As a marketing agency, your primary goal is to sign people up for your services. How can you cut through the noise and demonstrate to potential clients that you’re the best choice? In an age of media oversaturation and endless advertising, traditional marketing approaches tend to have a low ROI. It’s important to figure out how to keep clients coming in the door both effectively and inexpensively. There’s a (relatively) new kid on the marketing block called inbound marketing.

This approach combines the strategies of new media with the needs of a consumer-centric world. Because your agency has to serve both your customer and your customer’s customers, it pays to adopt an inbound approach.

What Exactly is Inbound Marketing?

To understand how inbound marketing differs from traditional outbound marketing, you first must understand outbound marketing. In this classic approach, marketers attract leads to their sales funnel with ads or cold calls. These are called cold leads. Sales people then step in to “nurture” the leads and determine if they’re “qualified” with tactics such as discovery calls and gifting. As the leads become warmer, the sales reps increase their “touches” until the lead is finally “hot” and ready to “convert” (i.e. buy).

This approach is commonly used in a B2B context, where it’s sometimes called account-based marketing. For B2C brands, though, the process isn’t dissimilar: Marketers attempt to nab leads’ attention with ads and solicitations, and continued advertising keeps the brand present in consumers’ minds. Outbound marketing can be very effective, especially on a large scale. Companies such as Coca-Cola and Geico have well-established brands, yet continue to use traditional ads to keep their image fresh in consumers’ minds.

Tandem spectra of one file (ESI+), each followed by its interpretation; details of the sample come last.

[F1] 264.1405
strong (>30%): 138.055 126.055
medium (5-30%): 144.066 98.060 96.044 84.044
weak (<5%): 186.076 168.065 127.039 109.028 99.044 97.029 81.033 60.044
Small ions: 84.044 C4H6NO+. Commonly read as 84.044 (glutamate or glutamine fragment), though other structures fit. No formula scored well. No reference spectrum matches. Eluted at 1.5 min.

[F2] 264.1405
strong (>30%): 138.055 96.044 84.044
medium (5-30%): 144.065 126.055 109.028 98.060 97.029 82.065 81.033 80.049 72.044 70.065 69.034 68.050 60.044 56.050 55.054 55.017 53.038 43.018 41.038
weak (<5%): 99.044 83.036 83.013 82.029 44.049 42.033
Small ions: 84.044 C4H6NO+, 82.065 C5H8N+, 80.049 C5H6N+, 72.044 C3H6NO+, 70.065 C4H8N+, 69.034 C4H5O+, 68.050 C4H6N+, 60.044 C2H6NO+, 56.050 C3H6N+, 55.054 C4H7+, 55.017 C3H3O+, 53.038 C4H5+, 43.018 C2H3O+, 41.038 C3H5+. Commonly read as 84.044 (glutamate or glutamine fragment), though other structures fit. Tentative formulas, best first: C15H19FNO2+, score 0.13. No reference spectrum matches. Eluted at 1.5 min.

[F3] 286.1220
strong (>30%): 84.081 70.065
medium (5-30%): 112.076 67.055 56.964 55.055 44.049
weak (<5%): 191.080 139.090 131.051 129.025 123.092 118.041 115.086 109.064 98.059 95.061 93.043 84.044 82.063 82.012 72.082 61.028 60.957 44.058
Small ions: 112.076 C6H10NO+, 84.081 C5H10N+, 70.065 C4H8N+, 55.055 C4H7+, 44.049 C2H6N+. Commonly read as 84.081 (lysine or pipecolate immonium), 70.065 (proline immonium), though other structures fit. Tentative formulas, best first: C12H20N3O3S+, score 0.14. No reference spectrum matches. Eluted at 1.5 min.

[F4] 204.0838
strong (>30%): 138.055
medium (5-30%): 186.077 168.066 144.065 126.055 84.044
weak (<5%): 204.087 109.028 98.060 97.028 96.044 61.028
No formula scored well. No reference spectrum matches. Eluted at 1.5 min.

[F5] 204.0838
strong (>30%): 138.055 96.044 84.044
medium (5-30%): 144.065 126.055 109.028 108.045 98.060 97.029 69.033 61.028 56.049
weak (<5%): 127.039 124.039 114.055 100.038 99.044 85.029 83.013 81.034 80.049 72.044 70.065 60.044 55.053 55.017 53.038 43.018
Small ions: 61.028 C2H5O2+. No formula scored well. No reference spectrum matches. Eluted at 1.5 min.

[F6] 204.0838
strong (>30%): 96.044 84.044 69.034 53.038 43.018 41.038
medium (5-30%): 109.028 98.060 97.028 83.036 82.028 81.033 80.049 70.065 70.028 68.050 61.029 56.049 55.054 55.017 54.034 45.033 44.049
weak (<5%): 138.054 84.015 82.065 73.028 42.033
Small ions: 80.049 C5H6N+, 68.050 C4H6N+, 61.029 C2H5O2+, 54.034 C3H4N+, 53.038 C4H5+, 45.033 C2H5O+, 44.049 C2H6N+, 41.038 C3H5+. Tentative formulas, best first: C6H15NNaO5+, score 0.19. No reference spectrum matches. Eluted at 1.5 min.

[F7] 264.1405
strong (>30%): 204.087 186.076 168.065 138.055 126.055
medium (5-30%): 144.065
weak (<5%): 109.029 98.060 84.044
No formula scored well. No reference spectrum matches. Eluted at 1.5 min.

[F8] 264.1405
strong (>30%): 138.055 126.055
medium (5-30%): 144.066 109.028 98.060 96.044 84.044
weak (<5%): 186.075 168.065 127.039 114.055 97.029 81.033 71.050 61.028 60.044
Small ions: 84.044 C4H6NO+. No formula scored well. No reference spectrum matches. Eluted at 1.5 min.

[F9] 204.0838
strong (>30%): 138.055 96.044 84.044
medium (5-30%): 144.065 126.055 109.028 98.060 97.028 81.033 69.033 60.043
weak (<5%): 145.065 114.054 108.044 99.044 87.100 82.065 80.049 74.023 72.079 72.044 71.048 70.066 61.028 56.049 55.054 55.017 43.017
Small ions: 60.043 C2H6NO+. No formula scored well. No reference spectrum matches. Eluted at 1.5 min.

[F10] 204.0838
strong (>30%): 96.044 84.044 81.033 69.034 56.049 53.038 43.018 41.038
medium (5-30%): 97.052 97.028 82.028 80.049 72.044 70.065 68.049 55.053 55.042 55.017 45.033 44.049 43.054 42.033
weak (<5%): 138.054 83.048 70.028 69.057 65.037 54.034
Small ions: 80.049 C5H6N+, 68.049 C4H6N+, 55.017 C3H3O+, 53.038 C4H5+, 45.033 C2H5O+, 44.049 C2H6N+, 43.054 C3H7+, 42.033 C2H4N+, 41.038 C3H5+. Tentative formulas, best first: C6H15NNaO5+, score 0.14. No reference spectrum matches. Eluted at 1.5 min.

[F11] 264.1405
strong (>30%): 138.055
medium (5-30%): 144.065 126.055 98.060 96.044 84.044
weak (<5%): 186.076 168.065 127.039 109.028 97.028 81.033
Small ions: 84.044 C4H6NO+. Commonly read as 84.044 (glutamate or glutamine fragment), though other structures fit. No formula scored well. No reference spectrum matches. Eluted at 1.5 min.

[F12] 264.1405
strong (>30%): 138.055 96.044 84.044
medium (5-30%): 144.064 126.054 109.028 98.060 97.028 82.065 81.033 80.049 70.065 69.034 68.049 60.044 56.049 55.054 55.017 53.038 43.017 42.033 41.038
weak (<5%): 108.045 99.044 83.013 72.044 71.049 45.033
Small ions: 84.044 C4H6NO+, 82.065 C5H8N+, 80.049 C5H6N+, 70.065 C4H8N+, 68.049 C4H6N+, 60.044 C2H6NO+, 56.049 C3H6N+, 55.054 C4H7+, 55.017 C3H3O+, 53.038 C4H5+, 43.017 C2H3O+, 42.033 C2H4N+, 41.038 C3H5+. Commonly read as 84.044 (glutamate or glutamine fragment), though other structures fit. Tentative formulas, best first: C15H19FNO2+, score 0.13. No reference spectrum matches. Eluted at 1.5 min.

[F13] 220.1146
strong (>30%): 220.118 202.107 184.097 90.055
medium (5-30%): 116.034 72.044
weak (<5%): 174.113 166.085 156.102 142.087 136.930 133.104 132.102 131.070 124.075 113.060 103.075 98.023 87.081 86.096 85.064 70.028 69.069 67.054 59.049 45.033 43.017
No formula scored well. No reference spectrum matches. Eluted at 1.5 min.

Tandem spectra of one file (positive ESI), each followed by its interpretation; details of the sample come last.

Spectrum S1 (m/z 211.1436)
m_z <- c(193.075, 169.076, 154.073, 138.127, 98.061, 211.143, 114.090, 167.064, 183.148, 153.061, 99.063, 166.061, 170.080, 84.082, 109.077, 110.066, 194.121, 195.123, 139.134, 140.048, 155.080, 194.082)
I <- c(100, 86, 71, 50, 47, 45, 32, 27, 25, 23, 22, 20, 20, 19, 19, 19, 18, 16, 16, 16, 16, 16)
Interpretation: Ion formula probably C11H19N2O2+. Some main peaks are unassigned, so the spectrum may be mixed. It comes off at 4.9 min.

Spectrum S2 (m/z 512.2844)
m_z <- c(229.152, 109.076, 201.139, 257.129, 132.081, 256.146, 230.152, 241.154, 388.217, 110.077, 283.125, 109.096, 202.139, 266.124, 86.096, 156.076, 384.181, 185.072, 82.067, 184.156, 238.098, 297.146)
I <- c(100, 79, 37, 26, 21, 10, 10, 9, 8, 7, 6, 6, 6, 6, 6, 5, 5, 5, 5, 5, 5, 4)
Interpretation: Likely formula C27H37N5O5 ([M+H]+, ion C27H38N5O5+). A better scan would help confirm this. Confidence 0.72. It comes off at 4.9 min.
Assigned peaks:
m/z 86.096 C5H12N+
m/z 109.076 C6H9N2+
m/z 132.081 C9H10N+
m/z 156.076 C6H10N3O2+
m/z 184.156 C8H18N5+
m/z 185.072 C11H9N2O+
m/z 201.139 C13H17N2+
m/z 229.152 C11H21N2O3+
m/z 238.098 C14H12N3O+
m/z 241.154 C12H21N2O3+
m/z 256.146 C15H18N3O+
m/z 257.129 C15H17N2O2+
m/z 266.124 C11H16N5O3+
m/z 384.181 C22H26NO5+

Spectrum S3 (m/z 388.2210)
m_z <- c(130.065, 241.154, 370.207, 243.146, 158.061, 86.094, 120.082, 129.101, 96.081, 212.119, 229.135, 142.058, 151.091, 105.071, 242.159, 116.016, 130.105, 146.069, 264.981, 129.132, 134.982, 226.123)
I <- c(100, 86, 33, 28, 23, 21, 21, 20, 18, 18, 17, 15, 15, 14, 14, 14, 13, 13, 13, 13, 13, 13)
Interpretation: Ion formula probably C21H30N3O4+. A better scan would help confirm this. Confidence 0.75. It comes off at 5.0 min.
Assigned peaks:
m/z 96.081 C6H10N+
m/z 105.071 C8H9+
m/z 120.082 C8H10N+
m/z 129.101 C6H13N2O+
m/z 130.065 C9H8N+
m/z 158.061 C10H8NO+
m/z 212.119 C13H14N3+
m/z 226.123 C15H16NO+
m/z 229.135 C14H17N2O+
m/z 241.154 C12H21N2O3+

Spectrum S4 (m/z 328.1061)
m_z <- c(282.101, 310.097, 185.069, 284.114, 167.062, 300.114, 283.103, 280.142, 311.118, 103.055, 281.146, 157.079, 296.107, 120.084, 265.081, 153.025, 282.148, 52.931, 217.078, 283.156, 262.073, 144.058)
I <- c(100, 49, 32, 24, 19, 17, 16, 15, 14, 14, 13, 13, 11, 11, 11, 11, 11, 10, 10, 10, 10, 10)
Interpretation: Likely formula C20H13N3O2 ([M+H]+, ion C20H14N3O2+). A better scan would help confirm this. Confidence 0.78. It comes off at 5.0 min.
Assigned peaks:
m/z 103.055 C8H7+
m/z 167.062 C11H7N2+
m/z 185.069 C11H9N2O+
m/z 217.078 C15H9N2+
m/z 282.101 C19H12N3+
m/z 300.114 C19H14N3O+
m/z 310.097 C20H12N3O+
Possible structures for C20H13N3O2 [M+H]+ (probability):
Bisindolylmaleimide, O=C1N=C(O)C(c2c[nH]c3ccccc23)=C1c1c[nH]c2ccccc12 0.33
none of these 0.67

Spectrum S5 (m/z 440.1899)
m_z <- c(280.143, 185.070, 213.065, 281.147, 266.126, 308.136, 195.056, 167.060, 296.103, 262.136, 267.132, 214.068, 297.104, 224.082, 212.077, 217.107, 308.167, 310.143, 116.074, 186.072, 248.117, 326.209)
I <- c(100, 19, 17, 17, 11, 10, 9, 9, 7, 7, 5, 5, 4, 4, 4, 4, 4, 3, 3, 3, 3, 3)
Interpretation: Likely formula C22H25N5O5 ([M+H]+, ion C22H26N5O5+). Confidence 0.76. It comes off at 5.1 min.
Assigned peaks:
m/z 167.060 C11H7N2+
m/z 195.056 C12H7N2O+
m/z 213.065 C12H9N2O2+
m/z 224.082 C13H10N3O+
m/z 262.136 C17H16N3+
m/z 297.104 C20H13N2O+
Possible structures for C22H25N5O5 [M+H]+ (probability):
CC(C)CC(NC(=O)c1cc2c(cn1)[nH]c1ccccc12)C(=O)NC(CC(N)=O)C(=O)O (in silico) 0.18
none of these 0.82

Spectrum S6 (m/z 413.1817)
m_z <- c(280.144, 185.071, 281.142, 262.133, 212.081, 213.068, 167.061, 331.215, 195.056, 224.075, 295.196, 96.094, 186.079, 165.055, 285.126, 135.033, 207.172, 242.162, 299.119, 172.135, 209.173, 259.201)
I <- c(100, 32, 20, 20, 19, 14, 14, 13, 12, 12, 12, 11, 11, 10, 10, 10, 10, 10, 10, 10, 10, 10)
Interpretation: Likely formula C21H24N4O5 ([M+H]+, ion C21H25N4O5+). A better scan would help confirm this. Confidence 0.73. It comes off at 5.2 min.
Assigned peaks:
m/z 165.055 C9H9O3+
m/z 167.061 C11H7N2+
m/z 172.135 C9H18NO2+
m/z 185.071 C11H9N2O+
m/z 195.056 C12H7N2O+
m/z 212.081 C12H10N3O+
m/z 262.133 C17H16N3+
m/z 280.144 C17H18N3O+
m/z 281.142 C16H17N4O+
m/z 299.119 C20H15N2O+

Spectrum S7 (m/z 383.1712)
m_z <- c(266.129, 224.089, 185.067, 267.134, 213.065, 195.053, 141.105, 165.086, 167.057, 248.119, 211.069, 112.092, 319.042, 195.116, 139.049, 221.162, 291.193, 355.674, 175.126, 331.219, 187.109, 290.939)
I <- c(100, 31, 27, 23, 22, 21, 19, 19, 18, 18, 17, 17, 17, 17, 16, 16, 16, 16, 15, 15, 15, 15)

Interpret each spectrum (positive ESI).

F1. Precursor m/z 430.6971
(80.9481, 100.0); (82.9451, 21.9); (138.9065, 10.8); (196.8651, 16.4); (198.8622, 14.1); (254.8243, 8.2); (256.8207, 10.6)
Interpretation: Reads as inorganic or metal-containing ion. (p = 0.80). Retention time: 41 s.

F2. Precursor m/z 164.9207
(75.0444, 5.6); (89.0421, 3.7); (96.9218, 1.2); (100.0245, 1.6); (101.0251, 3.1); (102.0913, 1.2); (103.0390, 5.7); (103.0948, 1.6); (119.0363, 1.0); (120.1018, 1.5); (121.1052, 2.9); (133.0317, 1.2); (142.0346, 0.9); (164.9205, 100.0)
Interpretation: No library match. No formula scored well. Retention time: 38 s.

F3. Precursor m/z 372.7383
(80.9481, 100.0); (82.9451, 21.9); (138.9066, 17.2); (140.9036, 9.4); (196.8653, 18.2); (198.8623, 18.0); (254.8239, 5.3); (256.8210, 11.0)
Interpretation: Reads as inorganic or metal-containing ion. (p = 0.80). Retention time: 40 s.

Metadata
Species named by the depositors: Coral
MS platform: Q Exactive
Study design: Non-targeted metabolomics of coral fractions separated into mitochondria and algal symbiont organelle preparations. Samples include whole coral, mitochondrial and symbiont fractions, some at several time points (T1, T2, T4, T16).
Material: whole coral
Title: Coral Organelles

While outbound marketing attempts to persuade consumers to choose a brand again and again, inbound marketing acknowledges consumers’ previous choice of the brand and endeavors to build loyalty. The brand typically makes an effort to humanize itself by prioritizing its thought leadership and company story, while customers are treated as essential, active components of its marketing rather than passive recipients.

For example, classic ads, such as billboards, commercials, and Internet display ads are all outbound marketing strategies. The message is moving outward from the marketer. Some experts call this approach “interruptive” marketing: The commercial interrupts one’s TV program. The ad interrupts their perusal of a magazine or browsing of a website. Most consumers have learned to tune out these ads, and some go out of their way to ignore them. The leads that outbound strategies do produce tend to be “unqualified,” meaning that they’re not likely to convert into customers.

That’s because outbound strategies have low engagement with consumers, which leads to a lot of consumers “window-shopping.” They may click on an ad to see what it’s about (or by accident), or call a toll-free number to get a free quote, then never follow up. Inbound strategies focus on building relationships with consumers and providing them with value. That means that leads are more likely to be invested in the brand, which drives conversions.

Strategies such as books, email lists, public speaking events, and videos are all characteristic of inbound marketing. They draw consumers in and encourage them to engage and share. Indeed, referrals are an incredibly effective marketing strategy. Customers of a brand with an inbound strategy may feel a stronger sense of loyalty to the brand.